For a customer packaging injectable and lyophilized drug products, Genesis Machinery Products in 2006 implemented a vial inspection system for detecting raised vial stoppers. Two Cognex In-Sight 5400 vision sensors perform full circumference inspection of stoppered vials prior to capping and sealing. Cognex software tools analyze the images captured by sensors against pre-trained reference images. The In-Sight vision sensor sends pass fail information to the capping machine’s PLC to trigger a rejection in case of failed product. The system replaced photo light technology that was dependent on correct alignment of the photo eye by the operator during product changeovers and that would sometimes reject good product because of normal variations in vial height.

Barr Labs in 2009 sought blister fill accuracy with 100% inspection of punched blisters as a final step before cartoning with a vision system developed by Pharmaworks. Top and bottom cameras inspect blisters at 275 per minute with reject and reject verification without stopping the machine.

Pfizer in 2009 would adopt x-ray inspection after the company found that neither a vision system nor checkweigher were catching broken tablets and the occasional crushed or folded blister packs inside OTC blister packages. After packs are lidded, cut, stacked, and put into final packaging, they are run through a Mettler-Toledo Safeline PowerChek x-ray inspection system. The system verifies product and package integrity through blister packs stacked four deep, while checking for multiple contaminants, at 300 packs per minute. Used to inspect over a dozen OTC products, the system continuously analyzes product variations, automatically adjusting to achieve optimum sensitivity, and—Pfizer would report—virtually eliminate false rejects.

Actavis Inc. focused on quality improvement on bottle filling lines with the 2010 deployment of the Inspect wt (web technology) camera inspection solution from Laetus. The OCR/OCV print inspection function replaced manual verification of the presence and integrity of variable printed data; a grid integrity tool checks presence of applied labels, inserts, and outserts. Actavis planned to build out the Ethernet-based, centrally-PC controlled Inspect wt solution with the addition of cameras for case pack bottle counts and presence of color and embossed lettering on dosage cups on the bottles.

B. Braun deployed smart cameras and the Impact suite of inspection tools from PPT Vision for inspection and tracking on medical device packaging lines in Penang, Malaysia. On ampules of liquid medication, cameras with their own processors and operating systems verify bar codes are readable and printed to ISO print quality standard; OCR ensures that labels match product numbers and day and lot codes marked on the ampules. On needle production lines, the company inspected 60 different needle types, for length, diameter, twist, and bevel angle.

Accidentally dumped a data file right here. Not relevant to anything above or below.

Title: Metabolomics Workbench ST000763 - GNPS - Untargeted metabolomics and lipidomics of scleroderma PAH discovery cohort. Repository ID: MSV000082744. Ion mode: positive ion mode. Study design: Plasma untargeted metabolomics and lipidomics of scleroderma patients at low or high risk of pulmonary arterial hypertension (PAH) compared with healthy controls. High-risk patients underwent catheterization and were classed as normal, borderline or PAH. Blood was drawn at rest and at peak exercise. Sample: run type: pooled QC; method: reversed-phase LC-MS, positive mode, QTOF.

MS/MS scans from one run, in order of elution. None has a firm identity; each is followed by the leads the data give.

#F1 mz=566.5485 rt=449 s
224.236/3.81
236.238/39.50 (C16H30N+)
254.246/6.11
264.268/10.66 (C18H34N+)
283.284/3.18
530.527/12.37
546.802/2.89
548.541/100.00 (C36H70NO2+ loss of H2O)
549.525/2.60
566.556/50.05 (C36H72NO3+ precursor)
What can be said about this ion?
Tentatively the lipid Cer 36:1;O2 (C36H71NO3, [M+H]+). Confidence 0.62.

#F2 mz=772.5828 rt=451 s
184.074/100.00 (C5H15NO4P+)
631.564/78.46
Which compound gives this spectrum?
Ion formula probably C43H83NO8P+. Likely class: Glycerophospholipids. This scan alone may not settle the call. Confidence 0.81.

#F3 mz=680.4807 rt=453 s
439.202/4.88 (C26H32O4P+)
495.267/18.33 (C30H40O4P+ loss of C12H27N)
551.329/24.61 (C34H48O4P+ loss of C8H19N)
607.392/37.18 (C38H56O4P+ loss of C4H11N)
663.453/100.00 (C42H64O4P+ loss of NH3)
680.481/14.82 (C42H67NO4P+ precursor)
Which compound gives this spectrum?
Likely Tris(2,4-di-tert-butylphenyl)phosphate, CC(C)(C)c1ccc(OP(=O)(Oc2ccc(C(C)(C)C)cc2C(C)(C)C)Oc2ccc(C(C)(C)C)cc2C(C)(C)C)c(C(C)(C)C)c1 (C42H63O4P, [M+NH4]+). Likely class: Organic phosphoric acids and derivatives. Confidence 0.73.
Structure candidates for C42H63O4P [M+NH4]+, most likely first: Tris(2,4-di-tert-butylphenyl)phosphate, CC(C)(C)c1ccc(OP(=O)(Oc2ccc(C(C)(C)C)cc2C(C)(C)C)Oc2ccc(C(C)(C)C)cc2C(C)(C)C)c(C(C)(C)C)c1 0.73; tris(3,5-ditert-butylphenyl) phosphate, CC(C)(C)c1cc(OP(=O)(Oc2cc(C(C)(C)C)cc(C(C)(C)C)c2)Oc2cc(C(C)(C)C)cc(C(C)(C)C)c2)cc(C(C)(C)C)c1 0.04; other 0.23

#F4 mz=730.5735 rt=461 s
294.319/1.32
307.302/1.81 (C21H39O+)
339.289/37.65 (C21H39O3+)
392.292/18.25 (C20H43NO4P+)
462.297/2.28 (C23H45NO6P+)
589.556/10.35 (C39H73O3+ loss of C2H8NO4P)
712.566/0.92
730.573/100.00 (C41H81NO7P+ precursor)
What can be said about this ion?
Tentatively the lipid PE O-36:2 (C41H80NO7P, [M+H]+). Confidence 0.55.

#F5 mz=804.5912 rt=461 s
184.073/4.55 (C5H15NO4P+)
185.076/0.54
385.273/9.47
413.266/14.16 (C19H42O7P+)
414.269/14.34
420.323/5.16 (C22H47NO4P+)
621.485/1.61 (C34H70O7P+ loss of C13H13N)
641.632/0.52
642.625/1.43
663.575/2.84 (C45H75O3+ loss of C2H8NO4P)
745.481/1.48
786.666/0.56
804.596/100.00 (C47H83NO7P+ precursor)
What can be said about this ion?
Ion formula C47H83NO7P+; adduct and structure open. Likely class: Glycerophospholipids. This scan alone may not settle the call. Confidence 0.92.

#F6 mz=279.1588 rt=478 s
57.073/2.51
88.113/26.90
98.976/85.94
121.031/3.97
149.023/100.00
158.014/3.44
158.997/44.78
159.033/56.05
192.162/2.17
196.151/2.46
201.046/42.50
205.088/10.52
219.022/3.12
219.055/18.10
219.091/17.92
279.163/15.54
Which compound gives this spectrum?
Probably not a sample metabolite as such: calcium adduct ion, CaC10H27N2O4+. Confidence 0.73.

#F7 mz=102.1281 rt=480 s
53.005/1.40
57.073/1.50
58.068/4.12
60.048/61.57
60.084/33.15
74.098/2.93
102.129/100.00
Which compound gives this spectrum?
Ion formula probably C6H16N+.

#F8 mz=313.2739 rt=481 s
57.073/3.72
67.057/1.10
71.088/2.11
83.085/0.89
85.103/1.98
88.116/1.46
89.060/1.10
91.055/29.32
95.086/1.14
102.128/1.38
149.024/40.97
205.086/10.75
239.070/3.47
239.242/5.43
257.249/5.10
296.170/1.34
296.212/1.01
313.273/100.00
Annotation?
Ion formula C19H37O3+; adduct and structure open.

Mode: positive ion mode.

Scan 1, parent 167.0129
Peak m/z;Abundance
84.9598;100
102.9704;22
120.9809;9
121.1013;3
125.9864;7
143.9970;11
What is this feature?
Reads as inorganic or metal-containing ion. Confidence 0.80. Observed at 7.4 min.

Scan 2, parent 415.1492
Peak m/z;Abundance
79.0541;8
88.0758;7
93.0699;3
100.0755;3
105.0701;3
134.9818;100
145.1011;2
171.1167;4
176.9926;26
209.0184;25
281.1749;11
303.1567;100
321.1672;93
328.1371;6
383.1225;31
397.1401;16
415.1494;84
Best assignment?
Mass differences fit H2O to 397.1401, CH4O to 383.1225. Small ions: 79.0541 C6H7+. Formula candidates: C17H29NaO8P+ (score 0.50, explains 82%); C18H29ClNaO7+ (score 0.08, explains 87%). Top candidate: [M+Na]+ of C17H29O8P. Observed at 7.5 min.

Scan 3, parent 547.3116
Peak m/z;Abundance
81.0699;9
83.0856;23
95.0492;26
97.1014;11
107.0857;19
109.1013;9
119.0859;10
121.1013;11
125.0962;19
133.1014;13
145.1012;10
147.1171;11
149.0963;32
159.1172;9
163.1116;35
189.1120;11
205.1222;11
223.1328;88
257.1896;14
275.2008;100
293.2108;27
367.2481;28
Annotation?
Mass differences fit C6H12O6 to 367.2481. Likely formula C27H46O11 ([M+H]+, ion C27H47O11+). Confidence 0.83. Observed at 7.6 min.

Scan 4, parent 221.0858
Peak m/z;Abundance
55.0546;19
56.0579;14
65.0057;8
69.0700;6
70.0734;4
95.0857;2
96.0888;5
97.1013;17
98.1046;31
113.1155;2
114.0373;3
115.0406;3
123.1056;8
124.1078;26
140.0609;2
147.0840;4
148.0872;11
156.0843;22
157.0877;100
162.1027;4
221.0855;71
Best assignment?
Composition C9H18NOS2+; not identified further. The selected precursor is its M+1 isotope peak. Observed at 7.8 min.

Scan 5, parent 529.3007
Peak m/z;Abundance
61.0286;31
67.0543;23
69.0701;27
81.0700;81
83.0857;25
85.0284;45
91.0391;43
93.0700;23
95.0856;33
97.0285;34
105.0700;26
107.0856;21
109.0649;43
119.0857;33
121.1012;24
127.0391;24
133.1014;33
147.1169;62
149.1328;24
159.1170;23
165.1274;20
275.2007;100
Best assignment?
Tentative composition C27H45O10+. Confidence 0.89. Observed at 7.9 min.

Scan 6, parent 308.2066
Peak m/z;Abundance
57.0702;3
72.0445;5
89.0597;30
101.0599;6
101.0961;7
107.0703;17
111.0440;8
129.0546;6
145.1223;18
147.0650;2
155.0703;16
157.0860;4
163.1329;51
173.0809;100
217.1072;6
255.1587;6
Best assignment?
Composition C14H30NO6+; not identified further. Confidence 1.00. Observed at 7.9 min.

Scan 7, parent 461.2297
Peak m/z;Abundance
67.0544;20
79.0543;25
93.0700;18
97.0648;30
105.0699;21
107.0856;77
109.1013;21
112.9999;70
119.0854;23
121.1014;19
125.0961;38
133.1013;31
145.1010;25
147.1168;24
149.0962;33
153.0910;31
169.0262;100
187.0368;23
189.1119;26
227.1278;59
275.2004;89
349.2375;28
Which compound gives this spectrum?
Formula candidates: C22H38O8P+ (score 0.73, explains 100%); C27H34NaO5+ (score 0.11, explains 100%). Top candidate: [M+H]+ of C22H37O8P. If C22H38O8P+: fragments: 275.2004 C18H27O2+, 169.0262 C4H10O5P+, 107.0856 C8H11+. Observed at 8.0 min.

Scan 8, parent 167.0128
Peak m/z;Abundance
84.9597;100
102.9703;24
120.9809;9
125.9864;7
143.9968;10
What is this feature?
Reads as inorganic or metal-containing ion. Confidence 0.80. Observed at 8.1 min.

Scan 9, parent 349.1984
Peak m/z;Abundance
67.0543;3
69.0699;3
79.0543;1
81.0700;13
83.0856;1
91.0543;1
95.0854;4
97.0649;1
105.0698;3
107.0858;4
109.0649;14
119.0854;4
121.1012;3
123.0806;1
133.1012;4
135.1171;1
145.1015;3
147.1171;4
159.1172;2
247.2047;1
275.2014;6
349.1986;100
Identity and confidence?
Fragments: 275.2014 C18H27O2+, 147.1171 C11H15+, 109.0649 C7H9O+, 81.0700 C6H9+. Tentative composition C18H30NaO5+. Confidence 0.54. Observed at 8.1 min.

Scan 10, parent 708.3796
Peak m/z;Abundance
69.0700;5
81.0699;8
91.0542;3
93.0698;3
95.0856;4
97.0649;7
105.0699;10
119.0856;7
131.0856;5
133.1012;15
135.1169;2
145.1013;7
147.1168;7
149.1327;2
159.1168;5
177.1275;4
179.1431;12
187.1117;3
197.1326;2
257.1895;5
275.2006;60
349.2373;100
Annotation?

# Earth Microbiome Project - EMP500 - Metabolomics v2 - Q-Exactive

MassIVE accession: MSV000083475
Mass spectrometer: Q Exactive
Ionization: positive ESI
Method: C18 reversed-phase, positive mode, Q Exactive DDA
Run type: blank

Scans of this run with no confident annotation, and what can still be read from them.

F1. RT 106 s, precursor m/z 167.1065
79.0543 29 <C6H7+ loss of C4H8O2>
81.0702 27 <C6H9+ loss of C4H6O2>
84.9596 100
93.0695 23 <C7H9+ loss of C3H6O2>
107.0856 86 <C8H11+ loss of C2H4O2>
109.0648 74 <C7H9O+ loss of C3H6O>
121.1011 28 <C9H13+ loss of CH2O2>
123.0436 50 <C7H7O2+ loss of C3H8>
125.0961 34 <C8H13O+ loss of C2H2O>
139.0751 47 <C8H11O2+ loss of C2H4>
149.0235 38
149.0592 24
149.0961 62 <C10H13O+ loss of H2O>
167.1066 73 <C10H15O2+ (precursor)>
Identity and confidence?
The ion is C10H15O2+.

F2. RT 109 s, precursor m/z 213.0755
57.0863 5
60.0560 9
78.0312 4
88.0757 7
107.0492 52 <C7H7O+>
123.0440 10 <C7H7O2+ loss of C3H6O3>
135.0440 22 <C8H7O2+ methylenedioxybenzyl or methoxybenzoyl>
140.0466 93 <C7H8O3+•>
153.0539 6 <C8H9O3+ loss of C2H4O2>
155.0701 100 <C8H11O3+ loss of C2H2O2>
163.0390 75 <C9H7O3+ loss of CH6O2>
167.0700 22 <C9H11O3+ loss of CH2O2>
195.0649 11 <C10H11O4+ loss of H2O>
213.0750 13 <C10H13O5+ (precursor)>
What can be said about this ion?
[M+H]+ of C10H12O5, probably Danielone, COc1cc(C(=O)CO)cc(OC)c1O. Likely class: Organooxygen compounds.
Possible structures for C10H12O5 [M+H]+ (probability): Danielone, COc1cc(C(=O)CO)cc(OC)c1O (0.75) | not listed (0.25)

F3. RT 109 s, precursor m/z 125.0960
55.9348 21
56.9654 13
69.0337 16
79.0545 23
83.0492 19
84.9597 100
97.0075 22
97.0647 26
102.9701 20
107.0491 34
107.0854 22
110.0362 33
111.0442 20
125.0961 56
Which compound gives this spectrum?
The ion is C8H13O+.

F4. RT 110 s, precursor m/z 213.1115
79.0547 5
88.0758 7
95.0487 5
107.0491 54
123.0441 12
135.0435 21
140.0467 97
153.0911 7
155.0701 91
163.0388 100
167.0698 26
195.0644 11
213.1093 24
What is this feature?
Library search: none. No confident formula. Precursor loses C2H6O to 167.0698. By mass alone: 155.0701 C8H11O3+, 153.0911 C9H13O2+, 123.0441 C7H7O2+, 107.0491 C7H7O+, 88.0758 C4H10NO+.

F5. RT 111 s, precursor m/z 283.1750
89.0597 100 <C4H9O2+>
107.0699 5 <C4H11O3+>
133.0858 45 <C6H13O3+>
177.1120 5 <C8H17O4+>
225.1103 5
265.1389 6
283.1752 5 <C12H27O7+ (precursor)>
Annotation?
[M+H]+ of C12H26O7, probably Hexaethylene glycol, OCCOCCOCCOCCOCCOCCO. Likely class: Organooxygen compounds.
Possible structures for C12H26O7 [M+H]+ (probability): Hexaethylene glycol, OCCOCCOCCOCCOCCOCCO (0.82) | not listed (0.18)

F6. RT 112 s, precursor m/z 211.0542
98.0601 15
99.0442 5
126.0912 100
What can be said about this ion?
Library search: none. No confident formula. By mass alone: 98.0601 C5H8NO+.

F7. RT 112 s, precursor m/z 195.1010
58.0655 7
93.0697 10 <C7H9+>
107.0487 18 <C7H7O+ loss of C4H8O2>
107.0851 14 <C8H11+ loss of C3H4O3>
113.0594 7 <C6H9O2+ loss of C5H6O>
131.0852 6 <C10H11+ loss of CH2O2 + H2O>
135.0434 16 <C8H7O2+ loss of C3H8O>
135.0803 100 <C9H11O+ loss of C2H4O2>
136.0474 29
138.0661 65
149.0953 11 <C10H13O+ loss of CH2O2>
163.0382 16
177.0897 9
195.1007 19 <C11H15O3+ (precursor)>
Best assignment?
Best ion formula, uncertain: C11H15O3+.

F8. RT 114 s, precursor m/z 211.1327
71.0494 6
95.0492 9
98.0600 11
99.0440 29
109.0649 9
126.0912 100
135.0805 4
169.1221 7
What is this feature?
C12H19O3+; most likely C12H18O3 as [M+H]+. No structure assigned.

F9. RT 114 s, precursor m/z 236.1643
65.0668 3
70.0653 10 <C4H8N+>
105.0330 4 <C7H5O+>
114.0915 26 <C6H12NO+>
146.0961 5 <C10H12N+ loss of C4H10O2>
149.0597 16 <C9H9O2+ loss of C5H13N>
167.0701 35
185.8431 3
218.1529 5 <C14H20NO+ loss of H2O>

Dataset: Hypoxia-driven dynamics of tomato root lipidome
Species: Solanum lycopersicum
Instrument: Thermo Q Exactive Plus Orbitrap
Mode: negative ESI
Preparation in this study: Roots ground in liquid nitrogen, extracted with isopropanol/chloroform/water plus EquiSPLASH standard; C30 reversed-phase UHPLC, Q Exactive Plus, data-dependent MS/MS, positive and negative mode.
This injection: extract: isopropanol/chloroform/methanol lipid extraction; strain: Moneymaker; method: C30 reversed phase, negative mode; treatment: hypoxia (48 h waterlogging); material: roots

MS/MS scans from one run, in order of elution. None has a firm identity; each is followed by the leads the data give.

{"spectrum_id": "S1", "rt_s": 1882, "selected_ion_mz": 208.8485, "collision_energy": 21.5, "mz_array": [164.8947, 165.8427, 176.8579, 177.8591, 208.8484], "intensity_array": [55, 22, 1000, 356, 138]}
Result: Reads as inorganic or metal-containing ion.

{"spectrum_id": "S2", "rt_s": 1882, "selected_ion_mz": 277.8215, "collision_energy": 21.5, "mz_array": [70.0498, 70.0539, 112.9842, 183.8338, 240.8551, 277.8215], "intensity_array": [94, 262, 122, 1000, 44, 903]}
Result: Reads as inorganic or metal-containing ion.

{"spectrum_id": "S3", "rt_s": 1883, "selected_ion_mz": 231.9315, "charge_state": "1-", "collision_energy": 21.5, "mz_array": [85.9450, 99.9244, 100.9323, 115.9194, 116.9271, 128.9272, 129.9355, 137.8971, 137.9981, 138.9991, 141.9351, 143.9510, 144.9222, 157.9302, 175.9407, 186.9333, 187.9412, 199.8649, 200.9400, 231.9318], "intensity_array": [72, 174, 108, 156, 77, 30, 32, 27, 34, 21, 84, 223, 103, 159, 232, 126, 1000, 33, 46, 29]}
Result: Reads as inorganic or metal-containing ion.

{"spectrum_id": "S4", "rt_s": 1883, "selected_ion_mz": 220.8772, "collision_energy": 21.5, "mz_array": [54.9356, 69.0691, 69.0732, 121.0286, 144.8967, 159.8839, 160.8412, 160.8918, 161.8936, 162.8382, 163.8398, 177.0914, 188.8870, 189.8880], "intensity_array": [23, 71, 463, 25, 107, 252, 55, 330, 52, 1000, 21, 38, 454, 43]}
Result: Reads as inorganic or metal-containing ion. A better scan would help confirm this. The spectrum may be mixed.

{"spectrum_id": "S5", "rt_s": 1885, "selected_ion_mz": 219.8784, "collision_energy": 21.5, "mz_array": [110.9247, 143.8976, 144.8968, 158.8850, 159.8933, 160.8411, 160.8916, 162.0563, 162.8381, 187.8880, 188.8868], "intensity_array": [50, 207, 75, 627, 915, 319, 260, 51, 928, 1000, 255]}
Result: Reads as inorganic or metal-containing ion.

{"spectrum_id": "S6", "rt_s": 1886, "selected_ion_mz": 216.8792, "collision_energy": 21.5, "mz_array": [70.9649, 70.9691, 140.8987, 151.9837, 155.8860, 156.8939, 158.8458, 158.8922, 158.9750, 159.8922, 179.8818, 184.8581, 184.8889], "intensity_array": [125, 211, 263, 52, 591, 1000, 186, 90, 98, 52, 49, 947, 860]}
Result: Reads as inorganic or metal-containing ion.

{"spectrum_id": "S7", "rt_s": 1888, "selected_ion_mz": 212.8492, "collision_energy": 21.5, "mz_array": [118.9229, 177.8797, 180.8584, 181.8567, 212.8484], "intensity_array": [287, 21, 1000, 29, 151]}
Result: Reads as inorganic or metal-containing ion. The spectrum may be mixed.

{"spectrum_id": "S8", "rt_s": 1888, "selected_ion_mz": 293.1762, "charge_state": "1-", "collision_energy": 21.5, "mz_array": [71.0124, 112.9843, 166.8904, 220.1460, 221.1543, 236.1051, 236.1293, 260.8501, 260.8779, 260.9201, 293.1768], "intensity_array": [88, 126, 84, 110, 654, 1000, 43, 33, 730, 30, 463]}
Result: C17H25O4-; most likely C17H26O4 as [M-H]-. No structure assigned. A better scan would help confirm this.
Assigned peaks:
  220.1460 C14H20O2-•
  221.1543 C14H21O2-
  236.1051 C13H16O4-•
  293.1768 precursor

QPSI in 2010 upgraded inspection on primary and secondary pack lines across five plants with the iVu Image Sensor System from Banner Engineering and Cognex DataMan image based sensors. The systems helped meet customers’ expectations for defect free product.

“With 100% automated inspection we can detect problems immediately and rectify them quickly. The need to inspect all upstream product after a defect is discovered in manual inspection is minimized or eliminated,” said QPSI’s quality assurance manager Karen Kopitskie.

Catalent Pharma Solutions deployed three vision systems and a checkweigher for 100% automated inspection on blister production lines in expanding production at its Aprilia, Italy facility in 2012. Cameras check for correctly filled blisters, leaflet presence, and that leaflets and labels are correctly matched on saleable unit boxes of prescription and OTC product with Bollini labels.

And Almac Pharma Services featured advanced inspection on a new high speed blister line with Uhlmann Packaging Systems’ UPS4 blister line integrated with an C2206 cartoner. A Hapa 237 Hybrid combines flexographic printing and digital printing to support the line’s capacity for large and small blister format production in short runs or multiple shifts.

A Hapa solution for 100% verification on print coding of individual product cavities is coupled with the Uhlmann VisioRead image inspection system to ensure that printed information is accurate, legible, and grades to an acceptable level. Leaflet and booklet feeding is electronically verified. The line includes a Total Quality Control Centre incorporating a checkweigher and integrated print and vision system for auto-rejection of incorrect print/serialization data.

Supply mandates

As automated inspection has transformed expectations, it has made Allowable Quality Levels obsolete. Manufacturer requirements for zero defects in supplied materials have become the norm.

“We are actively engaging our suppliers in increasing their use of automated vision inspection to support defect-free supply,” Michael Forehand, principal packaging engineer, packing and device technology, AstraZeneca said in 2011.